Resolved, That we encourage the members of this Church to give strong support to responsible local public and private school programs of education in human sexuality.

Resolution 1991-C037: Oppose Legislation Requiring Parental Consent for Termination of Pregnancy

Resolved, That, in the matter of requiring parental notification or consent when minor women seek safe means of acting on their decisions to seek termination of pregnancy, this 70th General Convention go on record as opposing efforts to legislate requiring such notification or consent, unless such notification or consent laws allow non-judicial bypass, in the event of the inability to notify parents or where family dysfunction may put such minors at serious physical, psychological or emotional risk, whereby such minors can make an informed decision with the notification or consent of some other responsible adult with experience and/or expertise, such as a clergy person, teacher, guidance counselor, mental health professional or other family member.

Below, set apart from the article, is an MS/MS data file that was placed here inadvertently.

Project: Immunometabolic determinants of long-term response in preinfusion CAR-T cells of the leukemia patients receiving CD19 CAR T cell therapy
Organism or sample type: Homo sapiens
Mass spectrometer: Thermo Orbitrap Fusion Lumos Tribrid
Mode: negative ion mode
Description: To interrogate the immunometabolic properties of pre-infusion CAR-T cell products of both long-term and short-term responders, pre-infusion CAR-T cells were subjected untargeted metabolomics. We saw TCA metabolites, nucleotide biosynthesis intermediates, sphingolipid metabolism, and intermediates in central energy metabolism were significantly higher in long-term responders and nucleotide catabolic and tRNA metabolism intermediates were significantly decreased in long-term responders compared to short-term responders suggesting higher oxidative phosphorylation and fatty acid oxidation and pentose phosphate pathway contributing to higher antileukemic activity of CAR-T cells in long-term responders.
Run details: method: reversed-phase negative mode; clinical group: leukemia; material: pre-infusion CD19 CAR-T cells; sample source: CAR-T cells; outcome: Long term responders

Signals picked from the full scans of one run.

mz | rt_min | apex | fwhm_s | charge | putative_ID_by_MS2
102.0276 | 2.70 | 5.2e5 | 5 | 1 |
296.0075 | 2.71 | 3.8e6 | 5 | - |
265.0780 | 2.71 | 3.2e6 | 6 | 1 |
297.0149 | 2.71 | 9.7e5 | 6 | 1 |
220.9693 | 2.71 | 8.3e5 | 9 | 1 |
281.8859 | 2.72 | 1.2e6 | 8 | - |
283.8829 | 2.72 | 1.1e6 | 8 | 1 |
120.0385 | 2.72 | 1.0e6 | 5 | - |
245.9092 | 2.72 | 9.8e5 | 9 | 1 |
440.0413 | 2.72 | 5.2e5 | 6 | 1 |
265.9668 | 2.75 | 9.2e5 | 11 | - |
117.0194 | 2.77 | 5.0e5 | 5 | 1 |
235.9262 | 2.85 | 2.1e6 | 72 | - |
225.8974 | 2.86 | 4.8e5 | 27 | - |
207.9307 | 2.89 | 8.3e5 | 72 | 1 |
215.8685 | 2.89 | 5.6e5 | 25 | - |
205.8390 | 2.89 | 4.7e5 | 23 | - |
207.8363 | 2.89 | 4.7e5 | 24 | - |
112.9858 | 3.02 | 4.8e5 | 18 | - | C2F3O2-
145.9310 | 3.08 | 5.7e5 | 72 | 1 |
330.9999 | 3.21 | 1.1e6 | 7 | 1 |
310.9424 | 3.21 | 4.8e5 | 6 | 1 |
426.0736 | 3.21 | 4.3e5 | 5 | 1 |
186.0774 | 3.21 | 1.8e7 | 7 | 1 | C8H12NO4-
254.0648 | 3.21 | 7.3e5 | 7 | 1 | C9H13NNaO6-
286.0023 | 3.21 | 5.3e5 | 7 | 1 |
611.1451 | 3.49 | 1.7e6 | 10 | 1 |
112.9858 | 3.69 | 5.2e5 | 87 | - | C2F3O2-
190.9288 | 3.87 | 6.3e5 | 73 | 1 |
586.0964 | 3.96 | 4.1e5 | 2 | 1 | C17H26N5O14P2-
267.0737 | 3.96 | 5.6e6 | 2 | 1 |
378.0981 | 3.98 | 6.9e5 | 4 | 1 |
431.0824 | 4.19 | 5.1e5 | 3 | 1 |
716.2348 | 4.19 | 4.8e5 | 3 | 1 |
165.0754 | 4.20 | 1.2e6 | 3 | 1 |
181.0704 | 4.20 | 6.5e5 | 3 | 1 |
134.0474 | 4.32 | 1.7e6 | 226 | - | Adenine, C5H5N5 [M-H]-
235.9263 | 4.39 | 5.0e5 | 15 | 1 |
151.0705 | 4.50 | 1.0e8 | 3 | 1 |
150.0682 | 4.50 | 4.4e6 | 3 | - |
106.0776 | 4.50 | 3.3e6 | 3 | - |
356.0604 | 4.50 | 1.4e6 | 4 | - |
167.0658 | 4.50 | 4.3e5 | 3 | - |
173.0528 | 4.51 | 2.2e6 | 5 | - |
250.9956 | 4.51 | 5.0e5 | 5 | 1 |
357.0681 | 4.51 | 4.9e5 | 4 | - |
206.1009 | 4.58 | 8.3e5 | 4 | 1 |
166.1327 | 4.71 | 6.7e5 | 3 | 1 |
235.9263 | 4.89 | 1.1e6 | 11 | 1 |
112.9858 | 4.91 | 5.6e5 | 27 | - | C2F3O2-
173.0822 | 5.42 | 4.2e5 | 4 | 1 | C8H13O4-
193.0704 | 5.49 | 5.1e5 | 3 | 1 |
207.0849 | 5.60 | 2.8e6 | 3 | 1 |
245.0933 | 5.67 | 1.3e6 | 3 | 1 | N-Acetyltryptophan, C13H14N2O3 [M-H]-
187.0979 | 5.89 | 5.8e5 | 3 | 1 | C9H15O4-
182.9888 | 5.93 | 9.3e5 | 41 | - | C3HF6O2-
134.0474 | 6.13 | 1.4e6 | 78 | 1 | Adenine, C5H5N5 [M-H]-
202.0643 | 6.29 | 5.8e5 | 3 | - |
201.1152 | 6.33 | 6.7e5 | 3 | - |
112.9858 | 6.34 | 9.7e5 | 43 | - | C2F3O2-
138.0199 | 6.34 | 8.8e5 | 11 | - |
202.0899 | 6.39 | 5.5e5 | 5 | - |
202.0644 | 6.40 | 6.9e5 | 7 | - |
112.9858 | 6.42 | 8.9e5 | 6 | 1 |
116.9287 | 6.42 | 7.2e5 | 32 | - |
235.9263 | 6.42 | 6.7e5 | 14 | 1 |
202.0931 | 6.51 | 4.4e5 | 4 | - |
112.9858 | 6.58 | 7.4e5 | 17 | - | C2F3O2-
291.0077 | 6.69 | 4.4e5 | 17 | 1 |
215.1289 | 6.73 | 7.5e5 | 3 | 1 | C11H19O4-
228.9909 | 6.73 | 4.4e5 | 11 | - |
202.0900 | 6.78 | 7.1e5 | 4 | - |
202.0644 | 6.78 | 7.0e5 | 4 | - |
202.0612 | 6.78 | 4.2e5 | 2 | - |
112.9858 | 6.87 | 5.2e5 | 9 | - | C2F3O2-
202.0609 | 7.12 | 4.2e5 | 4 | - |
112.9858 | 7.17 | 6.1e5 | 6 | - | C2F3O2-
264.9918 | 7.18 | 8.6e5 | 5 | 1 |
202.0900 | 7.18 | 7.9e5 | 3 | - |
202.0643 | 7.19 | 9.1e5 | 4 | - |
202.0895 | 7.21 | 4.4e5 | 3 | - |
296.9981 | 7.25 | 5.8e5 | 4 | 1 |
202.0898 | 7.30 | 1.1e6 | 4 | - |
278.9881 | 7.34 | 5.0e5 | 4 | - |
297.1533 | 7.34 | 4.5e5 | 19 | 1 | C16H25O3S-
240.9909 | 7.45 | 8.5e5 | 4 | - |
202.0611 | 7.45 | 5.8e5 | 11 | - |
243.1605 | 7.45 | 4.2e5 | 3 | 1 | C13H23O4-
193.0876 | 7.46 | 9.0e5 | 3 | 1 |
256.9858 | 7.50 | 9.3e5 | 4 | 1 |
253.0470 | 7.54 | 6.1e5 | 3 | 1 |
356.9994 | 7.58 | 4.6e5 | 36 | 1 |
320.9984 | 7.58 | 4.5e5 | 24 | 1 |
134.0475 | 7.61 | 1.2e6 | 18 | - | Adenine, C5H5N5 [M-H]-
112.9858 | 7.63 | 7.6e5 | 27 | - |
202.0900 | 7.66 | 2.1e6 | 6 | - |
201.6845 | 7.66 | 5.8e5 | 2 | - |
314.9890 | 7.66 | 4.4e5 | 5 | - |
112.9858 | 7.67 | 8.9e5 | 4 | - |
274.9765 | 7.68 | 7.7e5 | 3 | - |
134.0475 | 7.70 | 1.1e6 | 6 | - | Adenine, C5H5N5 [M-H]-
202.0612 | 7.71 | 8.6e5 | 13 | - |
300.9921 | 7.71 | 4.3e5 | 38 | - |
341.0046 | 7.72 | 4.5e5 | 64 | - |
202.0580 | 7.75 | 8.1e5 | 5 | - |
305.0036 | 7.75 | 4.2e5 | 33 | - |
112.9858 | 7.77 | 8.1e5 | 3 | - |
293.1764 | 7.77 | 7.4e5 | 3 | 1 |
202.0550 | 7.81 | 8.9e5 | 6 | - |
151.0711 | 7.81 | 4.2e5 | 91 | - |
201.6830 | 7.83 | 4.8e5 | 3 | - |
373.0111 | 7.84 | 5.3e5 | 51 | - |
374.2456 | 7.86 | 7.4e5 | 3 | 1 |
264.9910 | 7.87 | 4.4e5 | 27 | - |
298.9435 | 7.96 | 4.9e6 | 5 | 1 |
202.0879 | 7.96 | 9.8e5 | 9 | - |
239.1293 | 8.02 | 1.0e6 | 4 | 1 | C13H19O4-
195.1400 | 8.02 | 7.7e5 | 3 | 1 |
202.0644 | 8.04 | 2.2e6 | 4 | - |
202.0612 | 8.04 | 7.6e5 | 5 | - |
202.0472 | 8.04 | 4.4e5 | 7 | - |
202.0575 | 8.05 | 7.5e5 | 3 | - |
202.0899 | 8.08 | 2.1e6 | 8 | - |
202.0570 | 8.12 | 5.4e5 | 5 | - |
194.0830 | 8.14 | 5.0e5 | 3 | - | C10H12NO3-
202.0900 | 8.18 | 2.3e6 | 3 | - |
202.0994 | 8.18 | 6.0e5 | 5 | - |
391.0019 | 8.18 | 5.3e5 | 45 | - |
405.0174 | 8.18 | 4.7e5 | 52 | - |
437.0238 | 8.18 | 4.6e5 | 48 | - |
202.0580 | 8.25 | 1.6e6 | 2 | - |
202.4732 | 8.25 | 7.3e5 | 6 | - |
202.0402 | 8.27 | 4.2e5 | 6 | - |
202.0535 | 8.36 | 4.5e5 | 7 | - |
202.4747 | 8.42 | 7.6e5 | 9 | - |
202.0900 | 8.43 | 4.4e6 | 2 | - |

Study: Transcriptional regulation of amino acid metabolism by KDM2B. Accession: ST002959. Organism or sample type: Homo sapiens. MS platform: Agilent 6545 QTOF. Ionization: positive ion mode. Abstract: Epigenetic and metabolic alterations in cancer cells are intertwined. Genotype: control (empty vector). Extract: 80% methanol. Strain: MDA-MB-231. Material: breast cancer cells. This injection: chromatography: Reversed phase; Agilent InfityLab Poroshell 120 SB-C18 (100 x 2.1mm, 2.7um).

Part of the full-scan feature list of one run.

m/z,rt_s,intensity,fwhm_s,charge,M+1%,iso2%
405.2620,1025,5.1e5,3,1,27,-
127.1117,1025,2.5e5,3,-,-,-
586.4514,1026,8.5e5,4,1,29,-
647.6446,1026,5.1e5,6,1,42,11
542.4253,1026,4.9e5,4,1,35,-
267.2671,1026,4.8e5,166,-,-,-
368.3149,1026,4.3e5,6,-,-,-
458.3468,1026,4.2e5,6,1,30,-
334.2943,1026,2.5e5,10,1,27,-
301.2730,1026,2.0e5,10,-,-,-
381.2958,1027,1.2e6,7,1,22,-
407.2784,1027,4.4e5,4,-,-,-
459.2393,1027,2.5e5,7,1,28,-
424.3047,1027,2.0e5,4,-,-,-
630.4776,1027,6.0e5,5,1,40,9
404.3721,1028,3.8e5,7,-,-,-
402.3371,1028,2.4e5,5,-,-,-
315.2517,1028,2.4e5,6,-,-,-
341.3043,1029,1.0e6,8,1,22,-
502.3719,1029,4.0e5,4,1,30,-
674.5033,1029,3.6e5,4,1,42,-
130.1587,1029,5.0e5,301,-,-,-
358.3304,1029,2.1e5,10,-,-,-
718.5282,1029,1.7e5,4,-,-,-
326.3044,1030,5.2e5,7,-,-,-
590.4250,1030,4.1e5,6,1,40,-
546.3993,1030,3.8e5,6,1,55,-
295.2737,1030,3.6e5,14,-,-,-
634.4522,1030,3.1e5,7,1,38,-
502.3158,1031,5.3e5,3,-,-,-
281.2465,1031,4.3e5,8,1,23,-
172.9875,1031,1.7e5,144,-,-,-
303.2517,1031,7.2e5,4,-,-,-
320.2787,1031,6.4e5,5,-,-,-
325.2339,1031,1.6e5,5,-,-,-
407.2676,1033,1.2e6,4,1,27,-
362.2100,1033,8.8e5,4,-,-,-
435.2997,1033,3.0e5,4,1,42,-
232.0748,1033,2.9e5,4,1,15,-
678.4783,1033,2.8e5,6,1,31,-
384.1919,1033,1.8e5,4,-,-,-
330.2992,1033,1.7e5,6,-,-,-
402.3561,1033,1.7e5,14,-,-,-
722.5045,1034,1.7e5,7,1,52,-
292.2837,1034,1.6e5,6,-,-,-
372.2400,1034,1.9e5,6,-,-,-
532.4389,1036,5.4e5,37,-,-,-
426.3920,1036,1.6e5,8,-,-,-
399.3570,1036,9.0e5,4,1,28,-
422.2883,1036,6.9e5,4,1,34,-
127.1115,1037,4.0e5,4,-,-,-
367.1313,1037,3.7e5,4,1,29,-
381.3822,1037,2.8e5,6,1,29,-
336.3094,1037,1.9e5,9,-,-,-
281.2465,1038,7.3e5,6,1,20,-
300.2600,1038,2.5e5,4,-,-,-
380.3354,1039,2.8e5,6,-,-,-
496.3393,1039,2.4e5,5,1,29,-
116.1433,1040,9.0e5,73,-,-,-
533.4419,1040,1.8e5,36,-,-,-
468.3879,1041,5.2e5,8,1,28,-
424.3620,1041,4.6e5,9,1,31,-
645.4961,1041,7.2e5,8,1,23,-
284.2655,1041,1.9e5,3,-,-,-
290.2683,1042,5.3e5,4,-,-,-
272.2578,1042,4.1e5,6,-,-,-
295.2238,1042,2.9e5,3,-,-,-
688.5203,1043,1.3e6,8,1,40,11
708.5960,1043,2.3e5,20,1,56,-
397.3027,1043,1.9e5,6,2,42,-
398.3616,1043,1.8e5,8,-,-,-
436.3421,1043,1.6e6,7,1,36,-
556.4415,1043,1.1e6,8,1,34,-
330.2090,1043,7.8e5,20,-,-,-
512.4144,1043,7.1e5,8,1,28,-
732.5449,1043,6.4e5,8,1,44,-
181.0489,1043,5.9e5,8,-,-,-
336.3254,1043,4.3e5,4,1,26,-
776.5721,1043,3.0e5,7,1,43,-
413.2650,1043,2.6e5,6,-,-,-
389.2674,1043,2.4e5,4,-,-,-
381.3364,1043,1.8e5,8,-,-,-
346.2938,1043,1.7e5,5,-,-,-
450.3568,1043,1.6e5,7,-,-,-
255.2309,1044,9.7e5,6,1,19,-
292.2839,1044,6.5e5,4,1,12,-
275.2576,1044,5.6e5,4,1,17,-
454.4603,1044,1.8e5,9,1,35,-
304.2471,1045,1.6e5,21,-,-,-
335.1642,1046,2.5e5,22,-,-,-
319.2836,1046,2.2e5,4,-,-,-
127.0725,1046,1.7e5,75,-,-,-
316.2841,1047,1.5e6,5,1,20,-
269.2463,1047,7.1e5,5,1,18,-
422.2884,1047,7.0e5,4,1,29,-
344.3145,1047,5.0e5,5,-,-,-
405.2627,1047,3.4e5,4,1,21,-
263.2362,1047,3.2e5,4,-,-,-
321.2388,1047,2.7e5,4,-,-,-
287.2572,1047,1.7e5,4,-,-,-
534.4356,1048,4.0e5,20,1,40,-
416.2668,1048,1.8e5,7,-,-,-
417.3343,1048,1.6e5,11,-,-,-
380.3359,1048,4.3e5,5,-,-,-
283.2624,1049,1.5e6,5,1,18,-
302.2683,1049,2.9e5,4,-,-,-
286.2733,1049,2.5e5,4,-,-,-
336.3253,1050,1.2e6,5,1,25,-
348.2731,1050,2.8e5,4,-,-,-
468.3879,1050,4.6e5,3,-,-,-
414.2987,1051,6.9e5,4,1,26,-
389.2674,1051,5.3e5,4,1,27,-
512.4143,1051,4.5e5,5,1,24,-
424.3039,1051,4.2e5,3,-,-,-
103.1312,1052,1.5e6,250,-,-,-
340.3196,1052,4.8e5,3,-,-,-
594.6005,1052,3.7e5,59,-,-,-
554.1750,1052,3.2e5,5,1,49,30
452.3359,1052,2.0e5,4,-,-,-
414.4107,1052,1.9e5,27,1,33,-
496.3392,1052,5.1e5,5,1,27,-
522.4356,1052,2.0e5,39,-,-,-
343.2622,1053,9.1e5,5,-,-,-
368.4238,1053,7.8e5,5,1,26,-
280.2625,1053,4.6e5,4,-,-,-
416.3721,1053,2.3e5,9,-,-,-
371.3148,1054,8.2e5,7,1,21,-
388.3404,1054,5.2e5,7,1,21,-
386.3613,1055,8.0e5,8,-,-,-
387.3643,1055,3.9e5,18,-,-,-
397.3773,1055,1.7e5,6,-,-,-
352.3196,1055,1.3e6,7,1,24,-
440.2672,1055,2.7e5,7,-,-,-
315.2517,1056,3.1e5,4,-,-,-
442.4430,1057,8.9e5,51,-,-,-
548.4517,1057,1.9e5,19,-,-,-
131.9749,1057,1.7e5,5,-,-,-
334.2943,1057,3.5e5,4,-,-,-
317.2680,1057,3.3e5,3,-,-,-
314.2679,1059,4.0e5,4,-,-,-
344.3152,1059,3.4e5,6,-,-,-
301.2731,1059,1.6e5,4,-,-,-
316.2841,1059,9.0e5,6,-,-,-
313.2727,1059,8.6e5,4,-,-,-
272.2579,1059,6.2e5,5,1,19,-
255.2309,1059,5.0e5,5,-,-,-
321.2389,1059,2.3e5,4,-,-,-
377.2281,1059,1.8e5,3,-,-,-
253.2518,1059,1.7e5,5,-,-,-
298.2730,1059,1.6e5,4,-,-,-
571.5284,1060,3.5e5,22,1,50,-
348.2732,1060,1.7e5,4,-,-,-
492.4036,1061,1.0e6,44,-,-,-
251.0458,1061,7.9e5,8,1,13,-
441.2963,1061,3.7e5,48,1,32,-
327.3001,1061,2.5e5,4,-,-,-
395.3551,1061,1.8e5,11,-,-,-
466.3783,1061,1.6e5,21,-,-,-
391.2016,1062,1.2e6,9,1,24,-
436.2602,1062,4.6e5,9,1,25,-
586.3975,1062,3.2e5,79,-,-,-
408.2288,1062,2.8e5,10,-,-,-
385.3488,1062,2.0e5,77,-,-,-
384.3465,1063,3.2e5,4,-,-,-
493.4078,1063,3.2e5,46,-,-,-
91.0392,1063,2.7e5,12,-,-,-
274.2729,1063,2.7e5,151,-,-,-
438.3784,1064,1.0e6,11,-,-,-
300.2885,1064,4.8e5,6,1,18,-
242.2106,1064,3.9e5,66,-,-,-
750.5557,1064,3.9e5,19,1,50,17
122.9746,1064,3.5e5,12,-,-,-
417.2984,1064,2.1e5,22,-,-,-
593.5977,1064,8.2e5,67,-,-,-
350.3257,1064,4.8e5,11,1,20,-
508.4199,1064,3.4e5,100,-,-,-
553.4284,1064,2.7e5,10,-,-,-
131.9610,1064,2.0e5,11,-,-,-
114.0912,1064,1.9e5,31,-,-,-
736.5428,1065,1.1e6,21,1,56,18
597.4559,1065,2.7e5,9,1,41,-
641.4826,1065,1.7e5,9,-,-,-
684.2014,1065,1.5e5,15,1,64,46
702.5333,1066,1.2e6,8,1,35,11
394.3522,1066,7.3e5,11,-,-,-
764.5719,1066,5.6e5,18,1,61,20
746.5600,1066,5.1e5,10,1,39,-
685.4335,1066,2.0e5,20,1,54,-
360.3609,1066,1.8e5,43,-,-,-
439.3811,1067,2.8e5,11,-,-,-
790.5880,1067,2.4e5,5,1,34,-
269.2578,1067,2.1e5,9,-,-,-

Resolution 1991-A096: Continue Discussion on the Use of Fetal Tissue for Research Use

Resolved, That the 70th General Convention rejects conception for the purpose of providing fetal tissues for therapeutic or medical research usages; and be it further

Resolved, That this 70th General Convention rejects the use of fetal tissues aborted for financial profit for use in therapy and medical research, and be it further

Resolved, That the discussion concerning the use for therapeutic or medical research purposes of tissues from healthy fetuses, aborted to save the life of the mother, be continued during the next triennium.

Resolution 1994-D105: Commend the Work of Pregnancy Care Centers

Resolved, That the 71st General Convention commend the members of this church who minister through pregnancy care centers, thereby helping to accomplish the will of General Convention to "assist those faced with problem pregnancy" (1988 General Convention Resolution on Abortion); and be it further